The Los Angeles County Grand Jury has accused the city of Pomona of sloppy management, poor staffing, neglect of affirmative action and failure to resolve financial issues that "threaten to overwhelm the city's resources."
In a report released this week, the panel says the City Council hired an inexperienced city attorney without any formal evaluation process, approved redevelopment deals with the county that could be financially ruinous and agreed to sell land at a bargain price to a private developer without consulting the city's finance director.
The basis for the report is a detailed analysis of city management by the accounting firm of Price Waterhouse. It found an understaffed and under-financed city government making decisions with too little information and relying on employees with inadequate technical expertise.
Mayor Donna Smith said many of the criticisms, which are based on a study that ended in June, are out of date. For example, she said, the city has solved its most pressing financial problems by halting planned reductions in the city utility tax.
City Administrator Julio Fuentes said many of the grand jury's criticisms are valid and that many of its recommendations are being carried out. In fact, he said, the city was working on reforms before the grand jury completed its analysis.
"The city is on the right track," Fuentes insisted. But, he added, "You don't turn an organization around in a year and nine months," referring to his own hiring in 1989 and to major personnel changes that followed.
Eight members of Fuentes' 12-member management team have worked for Pomona less than two years.
The grand jury report does credit the city with recent progress.
"City leaders appear ready to take a new direction, one that will lead (Pomona) away from the controversy, charges of favoritism and negative work environment that were so prevalent two years ago," the report says.
Suzanne Proctor, who headed the grand jury committee on government operations while the study was being done, said she hopes the city will do more with the report than it did with recommendations from the 1987-88 grand jury, which found numerous shortcomings in the city Redevelopment Agency. None of the recommendations from that report were carried out, Proctor said. "Not one."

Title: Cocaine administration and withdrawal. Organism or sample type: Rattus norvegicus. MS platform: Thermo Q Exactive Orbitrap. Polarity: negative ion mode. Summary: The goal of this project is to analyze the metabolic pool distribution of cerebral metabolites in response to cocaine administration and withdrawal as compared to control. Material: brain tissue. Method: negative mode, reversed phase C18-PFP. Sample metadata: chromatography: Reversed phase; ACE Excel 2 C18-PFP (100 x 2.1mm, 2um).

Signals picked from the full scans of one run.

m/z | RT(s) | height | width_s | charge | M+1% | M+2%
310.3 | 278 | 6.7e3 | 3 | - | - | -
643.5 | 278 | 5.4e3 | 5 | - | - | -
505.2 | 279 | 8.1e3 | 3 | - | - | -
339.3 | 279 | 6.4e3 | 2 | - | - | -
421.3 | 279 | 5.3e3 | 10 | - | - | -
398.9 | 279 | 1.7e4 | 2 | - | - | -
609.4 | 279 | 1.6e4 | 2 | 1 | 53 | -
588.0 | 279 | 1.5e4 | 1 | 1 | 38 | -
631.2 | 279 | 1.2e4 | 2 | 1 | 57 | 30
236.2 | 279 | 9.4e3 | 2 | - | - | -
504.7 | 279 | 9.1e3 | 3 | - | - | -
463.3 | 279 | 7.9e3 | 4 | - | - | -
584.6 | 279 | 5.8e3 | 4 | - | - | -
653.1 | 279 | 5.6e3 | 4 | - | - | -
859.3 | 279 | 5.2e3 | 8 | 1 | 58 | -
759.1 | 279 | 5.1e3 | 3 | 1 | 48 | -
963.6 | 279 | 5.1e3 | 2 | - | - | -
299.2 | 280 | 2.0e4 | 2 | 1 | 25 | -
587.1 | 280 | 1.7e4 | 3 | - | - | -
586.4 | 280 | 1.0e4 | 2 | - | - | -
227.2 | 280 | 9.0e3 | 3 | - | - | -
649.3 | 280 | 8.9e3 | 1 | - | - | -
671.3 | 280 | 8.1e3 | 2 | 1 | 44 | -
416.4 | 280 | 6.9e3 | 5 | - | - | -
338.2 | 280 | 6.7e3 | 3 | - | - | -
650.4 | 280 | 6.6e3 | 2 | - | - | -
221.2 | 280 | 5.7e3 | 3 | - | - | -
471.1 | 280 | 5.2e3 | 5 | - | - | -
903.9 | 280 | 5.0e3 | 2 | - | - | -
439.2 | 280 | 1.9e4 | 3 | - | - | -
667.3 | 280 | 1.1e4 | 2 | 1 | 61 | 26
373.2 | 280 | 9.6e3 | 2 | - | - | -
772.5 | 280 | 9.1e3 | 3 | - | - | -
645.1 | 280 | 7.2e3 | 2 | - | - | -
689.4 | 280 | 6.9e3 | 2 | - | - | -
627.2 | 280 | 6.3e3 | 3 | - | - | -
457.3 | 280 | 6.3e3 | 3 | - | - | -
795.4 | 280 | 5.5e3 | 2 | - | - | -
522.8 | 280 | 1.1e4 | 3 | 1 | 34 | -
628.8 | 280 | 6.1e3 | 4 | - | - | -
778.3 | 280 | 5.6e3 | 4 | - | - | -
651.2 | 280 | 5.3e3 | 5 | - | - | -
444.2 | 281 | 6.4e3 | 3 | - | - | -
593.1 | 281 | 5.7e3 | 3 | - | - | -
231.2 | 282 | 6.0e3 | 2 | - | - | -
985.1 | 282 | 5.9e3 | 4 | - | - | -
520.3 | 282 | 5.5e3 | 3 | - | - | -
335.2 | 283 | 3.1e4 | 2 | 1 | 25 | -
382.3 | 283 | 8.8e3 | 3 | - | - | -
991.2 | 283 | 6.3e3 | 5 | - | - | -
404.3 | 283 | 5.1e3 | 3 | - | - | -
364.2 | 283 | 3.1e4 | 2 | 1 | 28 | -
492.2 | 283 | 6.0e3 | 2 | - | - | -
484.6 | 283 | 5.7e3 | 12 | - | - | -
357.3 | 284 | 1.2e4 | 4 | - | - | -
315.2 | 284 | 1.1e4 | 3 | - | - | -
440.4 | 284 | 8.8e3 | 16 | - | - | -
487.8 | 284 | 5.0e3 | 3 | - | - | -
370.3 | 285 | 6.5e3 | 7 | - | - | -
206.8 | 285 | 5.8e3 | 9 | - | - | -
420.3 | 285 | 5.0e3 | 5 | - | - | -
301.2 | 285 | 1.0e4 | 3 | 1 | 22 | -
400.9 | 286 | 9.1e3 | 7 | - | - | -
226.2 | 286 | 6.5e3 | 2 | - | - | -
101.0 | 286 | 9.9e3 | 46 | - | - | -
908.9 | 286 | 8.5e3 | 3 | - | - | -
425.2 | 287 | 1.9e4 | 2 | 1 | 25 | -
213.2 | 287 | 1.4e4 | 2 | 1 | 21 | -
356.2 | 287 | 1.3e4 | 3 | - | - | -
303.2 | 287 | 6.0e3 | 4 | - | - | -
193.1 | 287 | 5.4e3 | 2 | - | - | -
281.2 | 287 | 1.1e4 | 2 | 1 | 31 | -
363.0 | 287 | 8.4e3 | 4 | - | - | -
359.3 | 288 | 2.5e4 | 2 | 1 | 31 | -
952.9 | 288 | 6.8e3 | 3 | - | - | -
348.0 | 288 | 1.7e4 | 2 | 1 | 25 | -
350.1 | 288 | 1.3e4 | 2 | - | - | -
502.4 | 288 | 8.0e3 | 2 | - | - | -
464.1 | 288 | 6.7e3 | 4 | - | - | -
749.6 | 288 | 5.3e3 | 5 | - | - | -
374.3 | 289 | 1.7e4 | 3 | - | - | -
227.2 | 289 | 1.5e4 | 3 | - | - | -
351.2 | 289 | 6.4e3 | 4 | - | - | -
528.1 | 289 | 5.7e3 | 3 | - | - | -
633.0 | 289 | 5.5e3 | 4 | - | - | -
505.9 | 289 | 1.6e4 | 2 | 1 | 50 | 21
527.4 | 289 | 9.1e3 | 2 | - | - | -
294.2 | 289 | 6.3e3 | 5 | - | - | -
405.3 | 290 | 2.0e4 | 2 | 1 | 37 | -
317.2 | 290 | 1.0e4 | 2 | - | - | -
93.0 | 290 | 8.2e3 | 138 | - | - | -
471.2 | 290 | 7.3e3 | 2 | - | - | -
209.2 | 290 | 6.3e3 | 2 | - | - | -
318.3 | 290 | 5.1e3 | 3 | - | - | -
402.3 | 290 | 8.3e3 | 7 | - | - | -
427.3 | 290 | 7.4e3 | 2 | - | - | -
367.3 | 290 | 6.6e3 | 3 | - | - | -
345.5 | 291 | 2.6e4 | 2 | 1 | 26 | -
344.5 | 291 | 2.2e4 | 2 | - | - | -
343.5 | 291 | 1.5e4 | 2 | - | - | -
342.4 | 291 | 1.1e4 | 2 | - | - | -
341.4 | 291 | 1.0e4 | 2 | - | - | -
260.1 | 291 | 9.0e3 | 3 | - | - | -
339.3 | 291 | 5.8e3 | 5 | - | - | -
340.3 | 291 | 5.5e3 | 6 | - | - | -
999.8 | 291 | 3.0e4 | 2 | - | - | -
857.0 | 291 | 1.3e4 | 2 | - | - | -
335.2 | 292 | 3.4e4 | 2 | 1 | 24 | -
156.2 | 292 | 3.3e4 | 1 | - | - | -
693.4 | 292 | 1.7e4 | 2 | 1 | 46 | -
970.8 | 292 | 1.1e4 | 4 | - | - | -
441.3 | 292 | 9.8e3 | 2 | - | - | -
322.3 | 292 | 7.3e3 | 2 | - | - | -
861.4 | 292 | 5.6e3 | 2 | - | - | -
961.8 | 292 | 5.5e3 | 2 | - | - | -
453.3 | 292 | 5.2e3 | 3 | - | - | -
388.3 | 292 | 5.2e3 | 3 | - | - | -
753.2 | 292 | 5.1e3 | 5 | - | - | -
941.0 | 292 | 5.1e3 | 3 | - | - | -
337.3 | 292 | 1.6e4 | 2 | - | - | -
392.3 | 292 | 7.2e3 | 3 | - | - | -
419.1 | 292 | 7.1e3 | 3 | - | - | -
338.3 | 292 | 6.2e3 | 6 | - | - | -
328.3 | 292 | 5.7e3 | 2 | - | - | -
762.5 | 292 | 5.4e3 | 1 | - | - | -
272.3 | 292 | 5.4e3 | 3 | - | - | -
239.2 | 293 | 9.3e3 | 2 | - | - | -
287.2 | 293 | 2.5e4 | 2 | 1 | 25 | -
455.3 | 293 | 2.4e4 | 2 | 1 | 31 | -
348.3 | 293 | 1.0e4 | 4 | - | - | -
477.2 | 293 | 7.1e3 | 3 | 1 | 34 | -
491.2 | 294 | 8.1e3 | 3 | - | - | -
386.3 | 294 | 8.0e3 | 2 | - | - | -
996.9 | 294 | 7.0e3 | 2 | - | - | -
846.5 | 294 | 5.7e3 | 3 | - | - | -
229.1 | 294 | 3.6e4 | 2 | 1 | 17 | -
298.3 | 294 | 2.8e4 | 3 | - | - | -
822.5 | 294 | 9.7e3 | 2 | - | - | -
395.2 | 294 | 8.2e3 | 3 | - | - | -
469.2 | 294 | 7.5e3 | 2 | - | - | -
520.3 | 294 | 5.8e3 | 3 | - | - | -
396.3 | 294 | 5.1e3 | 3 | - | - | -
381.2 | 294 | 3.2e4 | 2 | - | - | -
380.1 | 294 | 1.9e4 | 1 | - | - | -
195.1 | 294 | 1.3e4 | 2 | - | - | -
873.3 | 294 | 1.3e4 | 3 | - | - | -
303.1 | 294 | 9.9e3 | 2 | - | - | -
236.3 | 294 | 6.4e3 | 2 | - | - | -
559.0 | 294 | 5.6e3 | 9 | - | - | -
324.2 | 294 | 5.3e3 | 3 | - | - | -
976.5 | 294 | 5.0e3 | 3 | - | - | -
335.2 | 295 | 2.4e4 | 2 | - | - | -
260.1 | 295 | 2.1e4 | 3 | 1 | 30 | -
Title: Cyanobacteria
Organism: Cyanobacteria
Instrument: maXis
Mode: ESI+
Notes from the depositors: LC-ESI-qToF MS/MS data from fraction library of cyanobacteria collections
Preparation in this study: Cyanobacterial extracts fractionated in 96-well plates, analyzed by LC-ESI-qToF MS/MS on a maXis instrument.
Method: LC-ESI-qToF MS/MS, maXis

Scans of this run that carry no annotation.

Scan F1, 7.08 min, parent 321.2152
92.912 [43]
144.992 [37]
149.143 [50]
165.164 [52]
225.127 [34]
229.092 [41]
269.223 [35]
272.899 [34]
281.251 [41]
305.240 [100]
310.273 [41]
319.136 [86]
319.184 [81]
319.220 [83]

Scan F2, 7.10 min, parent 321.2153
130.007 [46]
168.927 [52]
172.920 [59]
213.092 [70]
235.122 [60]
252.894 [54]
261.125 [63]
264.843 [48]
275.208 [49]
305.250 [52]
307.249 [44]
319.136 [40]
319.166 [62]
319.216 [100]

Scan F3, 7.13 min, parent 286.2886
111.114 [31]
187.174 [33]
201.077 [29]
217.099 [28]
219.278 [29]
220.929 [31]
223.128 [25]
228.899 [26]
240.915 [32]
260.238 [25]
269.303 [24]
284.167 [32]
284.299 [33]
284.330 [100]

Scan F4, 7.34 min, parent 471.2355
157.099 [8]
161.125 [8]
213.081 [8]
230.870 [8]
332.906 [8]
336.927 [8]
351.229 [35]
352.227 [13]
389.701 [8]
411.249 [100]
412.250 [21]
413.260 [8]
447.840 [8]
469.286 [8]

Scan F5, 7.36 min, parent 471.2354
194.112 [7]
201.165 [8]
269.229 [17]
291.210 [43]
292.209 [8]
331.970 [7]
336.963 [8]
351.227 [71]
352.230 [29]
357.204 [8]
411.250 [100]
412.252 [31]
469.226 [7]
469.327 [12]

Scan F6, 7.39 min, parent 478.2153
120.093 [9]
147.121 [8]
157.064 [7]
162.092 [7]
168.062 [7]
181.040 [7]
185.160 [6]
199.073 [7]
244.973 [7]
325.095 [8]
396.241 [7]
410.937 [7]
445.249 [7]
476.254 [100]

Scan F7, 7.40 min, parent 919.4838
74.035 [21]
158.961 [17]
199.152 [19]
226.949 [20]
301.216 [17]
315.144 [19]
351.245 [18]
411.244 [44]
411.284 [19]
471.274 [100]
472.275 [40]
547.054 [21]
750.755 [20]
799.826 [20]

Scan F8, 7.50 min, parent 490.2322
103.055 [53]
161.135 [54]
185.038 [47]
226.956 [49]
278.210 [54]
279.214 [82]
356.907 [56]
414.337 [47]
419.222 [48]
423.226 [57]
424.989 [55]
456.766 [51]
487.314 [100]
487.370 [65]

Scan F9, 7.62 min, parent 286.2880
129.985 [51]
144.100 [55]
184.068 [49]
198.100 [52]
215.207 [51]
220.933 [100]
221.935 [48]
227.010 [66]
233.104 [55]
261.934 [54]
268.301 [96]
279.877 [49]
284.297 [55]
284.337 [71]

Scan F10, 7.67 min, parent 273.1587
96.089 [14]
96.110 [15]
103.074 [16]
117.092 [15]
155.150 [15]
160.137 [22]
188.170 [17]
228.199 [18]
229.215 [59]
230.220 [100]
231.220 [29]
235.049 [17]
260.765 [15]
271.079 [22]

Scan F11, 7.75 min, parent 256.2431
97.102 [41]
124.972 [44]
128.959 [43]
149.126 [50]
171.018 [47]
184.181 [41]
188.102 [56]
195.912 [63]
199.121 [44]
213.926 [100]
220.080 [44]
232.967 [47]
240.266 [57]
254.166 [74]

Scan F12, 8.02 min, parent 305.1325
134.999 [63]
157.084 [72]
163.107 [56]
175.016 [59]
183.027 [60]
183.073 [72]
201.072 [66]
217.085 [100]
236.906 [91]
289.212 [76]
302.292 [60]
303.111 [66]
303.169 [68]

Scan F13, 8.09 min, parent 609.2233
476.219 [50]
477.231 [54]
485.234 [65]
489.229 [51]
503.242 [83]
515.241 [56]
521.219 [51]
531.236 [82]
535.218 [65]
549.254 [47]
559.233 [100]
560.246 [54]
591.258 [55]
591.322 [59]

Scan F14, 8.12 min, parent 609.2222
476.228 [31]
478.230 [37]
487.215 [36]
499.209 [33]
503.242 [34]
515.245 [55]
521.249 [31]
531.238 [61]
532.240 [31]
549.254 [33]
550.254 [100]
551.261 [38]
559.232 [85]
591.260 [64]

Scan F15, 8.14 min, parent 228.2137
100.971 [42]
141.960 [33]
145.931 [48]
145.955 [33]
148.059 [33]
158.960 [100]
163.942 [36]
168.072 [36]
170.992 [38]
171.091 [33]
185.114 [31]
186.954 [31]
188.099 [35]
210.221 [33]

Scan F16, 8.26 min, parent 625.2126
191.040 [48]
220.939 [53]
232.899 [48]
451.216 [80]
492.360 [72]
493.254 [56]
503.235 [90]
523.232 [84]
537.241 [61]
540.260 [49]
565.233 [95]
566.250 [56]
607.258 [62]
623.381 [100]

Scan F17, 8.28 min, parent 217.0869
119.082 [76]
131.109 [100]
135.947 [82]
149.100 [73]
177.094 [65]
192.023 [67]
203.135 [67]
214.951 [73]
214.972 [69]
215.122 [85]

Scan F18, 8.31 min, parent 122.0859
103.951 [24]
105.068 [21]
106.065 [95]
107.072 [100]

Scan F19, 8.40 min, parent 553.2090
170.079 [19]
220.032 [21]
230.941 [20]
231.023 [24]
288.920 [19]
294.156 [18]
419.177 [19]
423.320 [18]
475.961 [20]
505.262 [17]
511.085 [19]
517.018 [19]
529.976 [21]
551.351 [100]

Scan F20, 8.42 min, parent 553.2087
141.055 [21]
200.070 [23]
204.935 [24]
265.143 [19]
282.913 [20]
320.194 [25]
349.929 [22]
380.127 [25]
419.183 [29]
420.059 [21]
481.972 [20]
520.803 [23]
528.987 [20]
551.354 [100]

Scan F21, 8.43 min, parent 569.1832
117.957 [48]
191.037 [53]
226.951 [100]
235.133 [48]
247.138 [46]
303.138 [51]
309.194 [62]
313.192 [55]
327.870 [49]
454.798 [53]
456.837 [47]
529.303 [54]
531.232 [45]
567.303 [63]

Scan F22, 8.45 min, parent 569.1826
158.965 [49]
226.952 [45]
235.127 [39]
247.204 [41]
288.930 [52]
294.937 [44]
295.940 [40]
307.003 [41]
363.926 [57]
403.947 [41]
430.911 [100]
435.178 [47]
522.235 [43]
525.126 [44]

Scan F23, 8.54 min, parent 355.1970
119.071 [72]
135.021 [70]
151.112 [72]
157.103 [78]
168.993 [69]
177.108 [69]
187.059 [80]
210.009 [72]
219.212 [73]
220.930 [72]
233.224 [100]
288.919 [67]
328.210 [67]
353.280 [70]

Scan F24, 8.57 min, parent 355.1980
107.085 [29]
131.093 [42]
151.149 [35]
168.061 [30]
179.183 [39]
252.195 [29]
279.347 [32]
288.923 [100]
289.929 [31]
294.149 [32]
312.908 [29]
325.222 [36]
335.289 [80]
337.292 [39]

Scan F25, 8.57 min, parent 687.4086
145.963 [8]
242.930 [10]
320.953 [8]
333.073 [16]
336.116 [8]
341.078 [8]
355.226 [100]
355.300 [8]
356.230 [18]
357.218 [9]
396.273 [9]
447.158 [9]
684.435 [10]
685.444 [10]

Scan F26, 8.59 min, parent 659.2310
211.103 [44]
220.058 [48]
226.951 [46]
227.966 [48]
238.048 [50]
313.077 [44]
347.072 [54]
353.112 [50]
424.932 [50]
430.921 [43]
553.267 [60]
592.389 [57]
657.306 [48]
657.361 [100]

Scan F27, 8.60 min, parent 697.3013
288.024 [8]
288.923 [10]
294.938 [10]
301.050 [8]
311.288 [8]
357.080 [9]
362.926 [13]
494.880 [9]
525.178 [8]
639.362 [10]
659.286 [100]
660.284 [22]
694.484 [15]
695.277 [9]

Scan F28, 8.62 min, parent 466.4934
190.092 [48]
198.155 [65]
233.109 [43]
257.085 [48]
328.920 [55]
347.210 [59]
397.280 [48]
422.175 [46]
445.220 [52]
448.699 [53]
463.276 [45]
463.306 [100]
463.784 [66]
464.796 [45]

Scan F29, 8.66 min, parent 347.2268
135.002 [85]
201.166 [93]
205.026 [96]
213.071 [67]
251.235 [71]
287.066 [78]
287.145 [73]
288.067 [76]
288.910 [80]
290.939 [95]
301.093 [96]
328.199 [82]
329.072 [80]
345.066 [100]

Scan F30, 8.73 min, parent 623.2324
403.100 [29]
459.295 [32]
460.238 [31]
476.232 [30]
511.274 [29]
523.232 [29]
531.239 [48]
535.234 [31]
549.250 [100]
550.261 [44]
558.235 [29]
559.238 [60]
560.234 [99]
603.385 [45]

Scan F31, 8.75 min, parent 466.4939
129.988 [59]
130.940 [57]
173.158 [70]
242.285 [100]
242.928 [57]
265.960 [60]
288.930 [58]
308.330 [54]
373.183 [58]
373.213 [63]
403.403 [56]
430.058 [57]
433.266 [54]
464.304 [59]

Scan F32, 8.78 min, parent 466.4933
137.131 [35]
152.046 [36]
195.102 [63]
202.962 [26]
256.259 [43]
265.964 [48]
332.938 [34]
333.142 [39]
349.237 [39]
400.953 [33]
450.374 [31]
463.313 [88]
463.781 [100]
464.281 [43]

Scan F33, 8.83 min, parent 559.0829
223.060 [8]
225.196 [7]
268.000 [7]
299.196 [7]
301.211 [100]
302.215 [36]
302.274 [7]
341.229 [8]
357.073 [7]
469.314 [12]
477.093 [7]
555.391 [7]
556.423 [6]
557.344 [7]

The new report should fare better, because Pomona asked for the grand jury study and paid two-thirds of its $90,000 cost. The county paid the rest. The city had no control over the findings.
The recommendations were approved by the 1990-91 grand jury before it disbanded in June, but the report was not released until this week in order to give Pomona officials time to review and respond to it.
Fuentes on Monday released a 19-page response to the 160-page report. In general, he stressed the city's extensive efforts to put new policies and procedures in place and to put the city on solid financial footing.
The grand jury report said the city has not developed a long-range financial strategy, even though it "faces several substantial and immediate financial risks." Pomona's financial problems are more acute than other cities, the report said.
The grand jury compared Pomona with four other Southland cities of roughly the same size--Pasadena, Ontario, Riverside and Torrance. The panel found that Pomona has the lowest revenue per capita, but some of the toughest problems. It has more violent crime than any of the other cities, ranks just behind Ontario in population growth and has the second-highest unemployment rate.
To compound its financial problems, the grand jury noted, the city has been steadily reducing one of its major sources of revenue, the utility tax. In addition, the city faces a $4-million shortage in its fund to pay legal claims and a $10-million under-funding of pension obligations.